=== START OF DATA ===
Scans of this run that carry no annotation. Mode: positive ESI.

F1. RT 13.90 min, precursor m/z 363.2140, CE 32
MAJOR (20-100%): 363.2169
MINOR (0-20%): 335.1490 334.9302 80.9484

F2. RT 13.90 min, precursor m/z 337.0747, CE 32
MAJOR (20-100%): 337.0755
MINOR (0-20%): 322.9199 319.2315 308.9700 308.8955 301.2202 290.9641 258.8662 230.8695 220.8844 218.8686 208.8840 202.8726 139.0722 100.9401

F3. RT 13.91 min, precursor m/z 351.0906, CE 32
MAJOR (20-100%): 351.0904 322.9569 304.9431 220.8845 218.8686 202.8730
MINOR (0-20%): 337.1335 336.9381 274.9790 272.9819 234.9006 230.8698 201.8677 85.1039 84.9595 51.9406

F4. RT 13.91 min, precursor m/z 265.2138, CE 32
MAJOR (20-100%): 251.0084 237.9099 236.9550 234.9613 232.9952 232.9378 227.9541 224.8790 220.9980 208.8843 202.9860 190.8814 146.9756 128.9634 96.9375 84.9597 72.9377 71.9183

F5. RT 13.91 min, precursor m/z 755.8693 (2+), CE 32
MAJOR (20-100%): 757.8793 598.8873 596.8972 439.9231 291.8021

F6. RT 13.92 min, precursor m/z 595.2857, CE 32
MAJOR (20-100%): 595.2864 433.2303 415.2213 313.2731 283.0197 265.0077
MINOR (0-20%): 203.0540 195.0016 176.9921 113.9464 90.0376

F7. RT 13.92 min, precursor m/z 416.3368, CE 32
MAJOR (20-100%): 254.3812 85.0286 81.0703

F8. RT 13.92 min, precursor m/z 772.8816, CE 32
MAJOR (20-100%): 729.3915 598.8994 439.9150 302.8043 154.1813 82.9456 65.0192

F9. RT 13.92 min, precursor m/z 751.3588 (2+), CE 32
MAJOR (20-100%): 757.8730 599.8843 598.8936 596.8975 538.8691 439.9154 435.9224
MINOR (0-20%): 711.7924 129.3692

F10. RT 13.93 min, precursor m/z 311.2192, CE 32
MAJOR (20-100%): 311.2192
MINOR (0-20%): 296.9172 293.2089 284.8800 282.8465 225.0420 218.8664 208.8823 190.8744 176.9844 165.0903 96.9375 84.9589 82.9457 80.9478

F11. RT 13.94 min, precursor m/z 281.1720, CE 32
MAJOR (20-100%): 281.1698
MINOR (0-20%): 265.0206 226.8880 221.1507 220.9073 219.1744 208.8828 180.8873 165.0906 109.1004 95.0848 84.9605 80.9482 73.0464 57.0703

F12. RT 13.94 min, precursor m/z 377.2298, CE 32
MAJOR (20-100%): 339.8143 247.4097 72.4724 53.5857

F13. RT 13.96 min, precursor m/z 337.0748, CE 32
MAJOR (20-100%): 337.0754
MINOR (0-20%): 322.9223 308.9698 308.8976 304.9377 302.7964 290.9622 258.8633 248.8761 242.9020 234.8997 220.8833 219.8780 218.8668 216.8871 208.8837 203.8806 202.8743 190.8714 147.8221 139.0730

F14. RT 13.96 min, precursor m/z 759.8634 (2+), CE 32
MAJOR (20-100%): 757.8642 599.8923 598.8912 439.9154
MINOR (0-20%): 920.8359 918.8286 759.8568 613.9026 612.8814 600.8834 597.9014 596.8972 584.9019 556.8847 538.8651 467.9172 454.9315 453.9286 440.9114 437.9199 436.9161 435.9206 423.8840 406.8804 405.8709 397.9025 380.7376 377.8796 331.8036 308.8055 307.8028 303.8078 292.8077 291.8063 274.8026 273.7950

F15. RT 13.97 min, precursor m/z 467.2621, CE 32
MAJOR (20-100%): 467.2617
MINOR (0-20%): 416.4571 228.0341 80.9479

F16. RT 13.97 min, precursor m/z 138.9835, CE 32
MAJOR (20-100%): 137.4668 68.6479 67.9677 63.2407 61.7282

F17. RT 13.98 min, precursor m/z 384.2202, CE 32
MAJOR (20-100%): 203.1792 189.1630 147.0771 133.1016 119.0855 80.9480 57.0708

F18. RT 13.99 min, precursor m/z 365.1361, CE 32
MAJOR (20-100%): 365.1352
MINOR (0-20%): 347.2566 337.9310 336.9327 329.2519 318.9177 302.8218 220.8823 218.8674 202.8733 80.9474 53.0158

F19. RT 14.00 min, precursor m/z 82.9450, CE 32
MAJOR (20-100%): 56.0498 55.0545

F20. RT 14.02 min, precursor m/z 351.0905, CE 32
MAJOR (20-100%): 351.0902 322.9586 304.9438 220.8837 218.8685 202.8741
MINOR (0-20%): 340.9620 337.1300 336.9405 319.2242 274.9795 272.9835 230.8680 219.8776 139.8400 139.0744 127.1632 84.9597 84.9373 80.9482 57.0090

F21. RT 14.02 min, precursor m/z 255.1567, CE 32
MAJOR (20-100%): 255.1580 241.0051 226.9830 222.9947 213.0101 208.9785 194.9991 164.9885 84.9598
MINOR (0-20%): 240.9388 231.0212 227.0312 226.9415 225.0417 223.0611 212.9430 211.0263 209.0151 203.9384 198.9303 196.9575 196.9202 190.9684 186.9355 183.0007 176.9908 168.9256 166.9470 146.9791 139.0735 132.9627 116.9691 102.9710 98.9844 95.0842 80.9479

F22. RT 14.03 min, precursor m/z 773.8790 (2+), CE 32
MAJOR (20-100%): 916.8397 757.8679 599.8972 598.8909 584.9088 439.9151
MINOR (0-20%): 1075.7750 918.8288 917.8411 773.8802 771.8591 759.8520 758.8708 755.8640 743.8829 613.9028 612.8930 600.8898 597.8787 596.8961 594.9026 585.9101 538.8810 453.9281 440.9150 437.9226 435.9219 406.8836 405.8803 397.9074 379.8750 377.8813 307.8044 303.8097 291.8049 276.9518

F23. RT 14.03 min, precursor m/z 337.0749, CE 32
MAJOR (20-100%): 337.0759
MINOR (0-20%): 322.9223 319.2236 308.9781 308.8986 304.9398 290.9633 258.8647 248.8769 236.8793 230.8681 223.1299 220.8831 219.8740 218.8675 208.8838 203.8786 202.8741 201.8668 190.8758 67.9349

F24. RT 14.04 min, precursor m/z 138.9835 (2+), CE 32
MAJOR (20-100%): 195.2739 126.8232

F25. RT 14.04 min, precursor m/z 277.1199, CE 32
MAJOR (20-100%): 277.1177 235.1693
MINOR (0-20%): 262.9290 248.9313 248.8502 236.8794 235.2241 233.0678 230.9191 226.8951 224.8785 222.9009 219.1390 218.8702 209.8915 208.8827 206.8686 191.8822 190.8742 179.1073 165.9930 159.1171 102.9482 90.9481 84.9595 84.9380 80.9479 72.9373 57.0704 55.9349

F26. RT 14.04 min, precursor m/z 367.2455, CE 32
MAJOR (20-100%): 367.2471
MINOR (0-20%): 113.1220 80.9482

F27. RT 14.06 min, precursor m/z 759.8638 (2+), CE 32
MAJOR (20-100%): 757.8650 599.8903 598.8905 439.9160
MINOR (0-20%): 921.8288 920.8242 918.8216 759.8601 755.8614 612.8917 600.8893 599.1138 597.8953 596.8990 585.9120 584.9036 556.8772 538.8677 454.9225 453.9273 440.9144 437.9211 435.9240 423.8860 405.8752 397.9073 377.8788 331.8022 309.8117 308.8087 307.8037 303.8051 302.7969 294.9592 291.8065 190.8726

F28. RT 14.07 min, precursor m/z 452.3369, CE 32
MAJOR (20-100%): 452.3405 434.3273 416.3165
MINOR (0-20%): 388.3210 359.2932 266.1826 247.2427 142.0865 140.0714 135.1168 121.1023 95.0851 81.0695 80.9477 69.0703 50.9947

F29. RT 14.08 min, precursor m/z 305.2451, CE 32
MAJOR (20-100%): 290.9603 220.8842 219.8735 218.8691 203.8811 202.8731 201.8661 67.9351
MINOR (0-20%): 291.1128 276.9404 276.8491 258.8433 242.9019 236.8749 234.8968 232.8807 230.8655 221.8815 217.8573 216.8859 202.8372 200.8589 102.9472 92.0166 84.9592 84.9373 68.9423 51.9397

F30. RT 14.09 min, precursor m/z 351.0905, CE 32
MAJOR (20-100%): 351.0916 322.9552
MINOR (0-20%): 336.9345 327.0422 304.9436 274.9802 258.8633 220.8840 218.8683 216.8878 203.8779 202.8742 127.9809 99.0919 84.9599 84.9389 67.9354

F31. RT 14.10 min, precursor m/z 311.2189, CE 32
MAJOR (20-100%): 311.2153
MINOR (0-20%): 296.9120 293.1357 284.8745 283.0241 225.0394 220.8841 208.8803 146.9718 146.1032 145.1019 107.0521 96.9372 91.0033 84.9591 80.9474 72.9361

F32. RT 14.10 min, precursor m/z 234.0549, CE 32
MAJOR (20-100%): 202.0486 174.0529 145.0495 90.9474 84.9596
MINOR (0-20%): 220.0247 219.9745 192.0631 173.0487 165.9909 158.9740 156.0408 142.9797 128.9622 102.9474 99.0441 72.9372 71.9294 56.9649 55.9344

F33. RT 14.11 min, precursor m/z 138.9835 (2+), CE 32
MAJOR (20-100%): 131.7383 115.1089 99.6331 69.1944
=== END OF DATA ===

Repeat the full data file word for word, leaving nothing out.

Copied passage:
Scans of this run that carry no annotation. Mode: positive ESI.

F1. RT 13.90 min, precursor m/z 363.2140, CE 32
MAJOR (20-100%): 363.2169
MINOR (0-20%): 335.1490 334.9302 80.9484

F2. RT 13.90 min, precursor m/z 337.0747, CE 32
MAJOR (20-100%): 337.0755
MINOR (0-20%): 322.9199 319.2315 308.9700 308.8955 301.2202 290.9641 258.8662 230.8695 220.8844 218.8686 208.8840 202.8726 139.0722 100.9401

F3. RT 13.91 min, precursor m/z 351.0906, CE 32
MAJOR (20-100%): 351.0904 322.9569 304.9431 220.8845 218.8686 202.8730
MINOR (0-20%): 337.1335 336.9381 274.9790 272.9819 234.9006 230.8698 201.8677 85.1039 84.9595 51.9406

F4. RT 13.91 min, precursor m/z 265.2138, CE 32
MAJOR (20-100%): 251.0084 237.9099 236.9550 234.9613 232.9952 232.9378 227.9541 224.8790 220.9980 208.8843 202.9860 190.8814 146.9756 128.9634 96.9375 84.9597 72.9377 71.9183

F5. RT 13.91 min, precursor m/z 755.8693 (2+), CE 32
MAJOR (20-100%): 757.8793 598.8873 596.8972 439.9231 291.8021

F6. RT 13.92 min, precursor m/z 595.2857, CE 32
MAJOR (20-100%): 595.2864 433.2303 415.2213 313.2731 283.0197 265.0077
MINOR (0-20%): 203.0540 195.0016 176.9921 113.9464 90.0376

F7. RT 13.92 min, precursor m/z 416.3368, CE 32
MAJOR (20-100%): 254.3812 85.0286 81.0703

F8. RT 13.92 min, precursor m/z 772.8816, CE 32
MAJOR (20-100%): 729.3915 598.8994 439.9150 302.8043 154.1813 82.9456 65.0192

F9. RT 13.92 min, precursor m/z 751.3588 (2+), CE 32
MAJOR (20-100%): 757.8730 599.8843 598.8936 596.8975 538.8691 439.9154 435.9224
MINOR (0-20%): 711.7924 129.3692

F10. RT 13.93 min, precursor m/z 311.2192, CE 32
MAJOR (20-100%): 311.2192
MINOR (0-20%): 296.9172 293.2089 284.8800 282.8465 225.0420 218.8664 208.8823 190.8744 176.9844 165.0903 96.9375 84.9589 82.9457 80.9478

F11. RT 13.94 min, precursor m/z 281.1720, CE 32
MAJOR (20-100%): 281.1698
MINOR (0-20%): 265.0206 226.8880 221.1507 220.9073 219.1744 208.8828 180.8873 165.0906 109.1004 95.0848 84.9605 80.9482 73.0464 57.0703

F12. RT 13.94 min, precursor m/z 377.2298, CE 32
MAJOR (20-100%): 339.8143 247.4097 72.4724 53.5857

F13. RT 13.96 min, precursor m/z 337.0748, CE 32
MAJOR (20-100%): 337.0754
MINOR (0-20%): 322.9223 308.9698 308.8976 304.9377 302.7964 290.9622 258.8633 248.8761 242.9020 234.8997 220.8833 219.8780 218.8668 216.8871 208.8837 203.8806 202.8743 190.8714 147.8221 139.0730

F14. RT 13.96 min, precursor m/z 759.8634 (2+), CE 32
MAJOR (20-100%): 757.8642 599.8923 598.8912 439.9154
MINOR (0-20%): 920.8359 918.8286 759.8568 613.9026 612.8814 600.8834 597.9014 596.8972 584.9019 556.8847 538.8651 467.9172 454.9315 453.9286 440.9114 437.9199 436.9161 435.9206 423.8840 406.8804 405.8709 397.9025 380.7376 377.8796 331.8036 308.8055 307.8028 303.8078 292.8077 291.8063 274.8026 273.7950

F15. RT 13.97 min, precursor m/z 467.2621, CE 32
MAJOR (20-100%): 467.2617
MINOR (0-20%): 416.4571 228.0341 80.9479

F16. RT 13.97 min, precursor m/z 138.9835, CE 32
MAJOR (20-100%): 137.4668 68.6479 67.9677 63.2407 61.7282

F17. RT 13.98 min, precursor m/z 384.2202, CE 32
MAJOR (20-100%): 203.1792 189.1630 147.0771 133.1016 119.0855 80.9480 57.0708

F18. RT 13.99 min, precursor m/z 365.1361, CE 32
MAJOR (20-100%): 365.1352
MINOR (0-20%): 347.2566 337.9310 336.9327 329.2519 318.9177 302.8218 220.8823 218.8674 202.8733 80.9474 53.0158

F19. RT 14.00 min, precursor m/z 82.9450, CE 32
MAJOR (20-100%): 56.0498 55.0545

F20. RT 14.02 min, precursor m/z 351.0905, CE 32
MAJOR (20-100%): 351.0902 322.9586 304.9438 220.8837 218.8685 202.8741
MINOR (0-20%): 340.9620 337.1300 336.9405 319.2242 274.9795 272.9835 230.8680 219.8776 139.8400 139.0744 127.1632 84.9597 84.9373 80.9482 57.0090

F21. RT 14.02 min, precursor m/z 255.1567, CE 32
MAJOR (20-100%): 255.1580 241.0051 226.9830 222.9947 213.0101 208.9785 194.9991 164.9885 84.9598
MINOR (0-20%): 240.9388 231.0212 227.0312 226.9415 225.0417 223.0611 212.9430 211.0263 209.0151 203.9384 198.9303 196.9575 196.9202 190.9684 186.9355 183.0007 176.9908 168.9256 166.9470 146.9791 139.0735 132.9627 116.9691 102.9710 98.9844 95.0842 80.9479

F22. RT 14.03 min, precursor m/z 773.8790 (2+), CE 32
MAJOR (20-100%): 916.8397 757.8679 599.8972 598.8909 584.9088 439.9151
MINOR (0-20%): 1075.7750 918.8288 917.8411 773.8802 771.8591 759.8520 758.8708 755.8640 743.8829 613.9028 612.8930 600.8898 597.8787 596.8961 594.9026 585.9101 538.8810 453.9281 440.9150 437.9226 435.9219 406.8836 405.8803 397.9074 379.8750 377.8813 307.8044 303.8097 291.8049 276.9518

F23. RT 14.03 min, precursor m/z 337.0749, CE 32
MAJOR (20-100%): 337.0759
MINOR (0-20%): 322.9223 319.2236 308.9781 308.8986 304.9398 290.9633 258.8647 248.8769 236.8793 230.8681 223.1299 220.8831 219.8740 218.8675 208.8838 203.8786 202.8741 201.8668 190.8758 67.9349

F24. RT 14.04 min, precursor m/z 138.9835 (2+), CE 32
MAJOR (20-100%): 195.2739 126.8232

F25. RT 14.04 min, precursor m/z 277.1199, CE 32
MAJOR (20-100%): 277.1177 235.1693
MINOR (0-20%): 262.9290 248.9313 248.8502 236.8794 235.2241 233.0678 230.9191 226.8951 224.8785 222.9009 219.1390 218.8702 209.8915 208.8827 206.8686 191.8822 190.8742 179.1073 165.9930 159.1171 102.9482 90.9481 84.9595 84.9380 80.9479 72.9373 57.0704 55.9349

F26. RT 14.04 min, precursor m/z 367.2455, CE 32
MAJOR (20-100%): 367.2471
MINOR (0-20%): 113.1220 80.9482

F27. RT 14.06 min, precursor m/z 759.8638 (2+), CE 32
MAJOR (20-100%): 757.8650 599.8903 598.8905 439.9160
MINOR (0-20%): 921.8288 920.8242 918.8216 759.8601 755.8614 612.8917 600.8893 599.1138 597.8953 596.8990 585.9120 584.9036 556.8772 538.8677 454.9225 453.9273 440.9144 437.9211 435.9240 423.8860 405.8752 397.9073 377.8788 331.8022 309.8117 308.8087 307.8037 303.8051 302.7969 294.9592 291.8065 190.8726

F28. RT 14.07 min, precursor m/z 452.3369, CE 32
MAJOR (20-100%): 452.3405 434.3273 416.3165
MINOR (0-20%): 388.3210 359.2932 266.1826 247.2427 142.0865 140.0714 135.1168 121.1023 95.0851 81.0695 80.9477 69.0703 50.9947

F29. RT 14.08 min, precursor m/z 305.2451, CE 32
MAJOR (20-100%): 290.9603 220.8842 219.8735 218.8691 203.8811 202.8731 201.8661 67.9351
MINOR (0-20%): 291.1128 276.9404 276.8491 258.8433 242.9019 236.8749 234.8968 232.8807 230.8655 221.8815 217.8573 216.8859 202.8372 200.8589 102.9472 92.0166 84.9592 84.9373 68.9423 51.9397

F30. RT 14.09 min, precursor m/z 351.0905, CE 32
MAJOR (20-100%): 351.0916 322.9552
MINOR (0-20%): 336.9345 327.0422 304.9436 274.9802 258.8633 220.8840 218.8683 216.8878 203.8779 202.8742 127.9809 99.0919 84.9599 84.9389 67.9354

F31. RT 14.10 min, precursor m/z 311.2189, CE 32
MAJOR (20-100%): 311.2153
MINOR (0-20%): 296.9120 293.1357 284.8745 283.0241 225.0394 220.8841 208.8803 146.9718 146.1032 145.1019 107.0521 96.9372 91.0033 84.9591 80.9474 72.9361

F32. RT 14.10 min, precursor m/z 234.0549, CE 32
MAJOR (20-100%): 202.0486 174.0529 145.0495 90.9474 84.9596
MINOR (0-20%): 220.0247 219.9745 192.0631 173.0487 165.9909 158.9740 156.0408 142.9797 128.9622 102.9474 99.0441 72.9372 71.9294 56.9649 55.9344

F33. RT 14.11 min, precursor m/z 138.9835 (2+), CE 32
MAJOR (20-100%): 131.7383 115.1089 99.6331 69.1944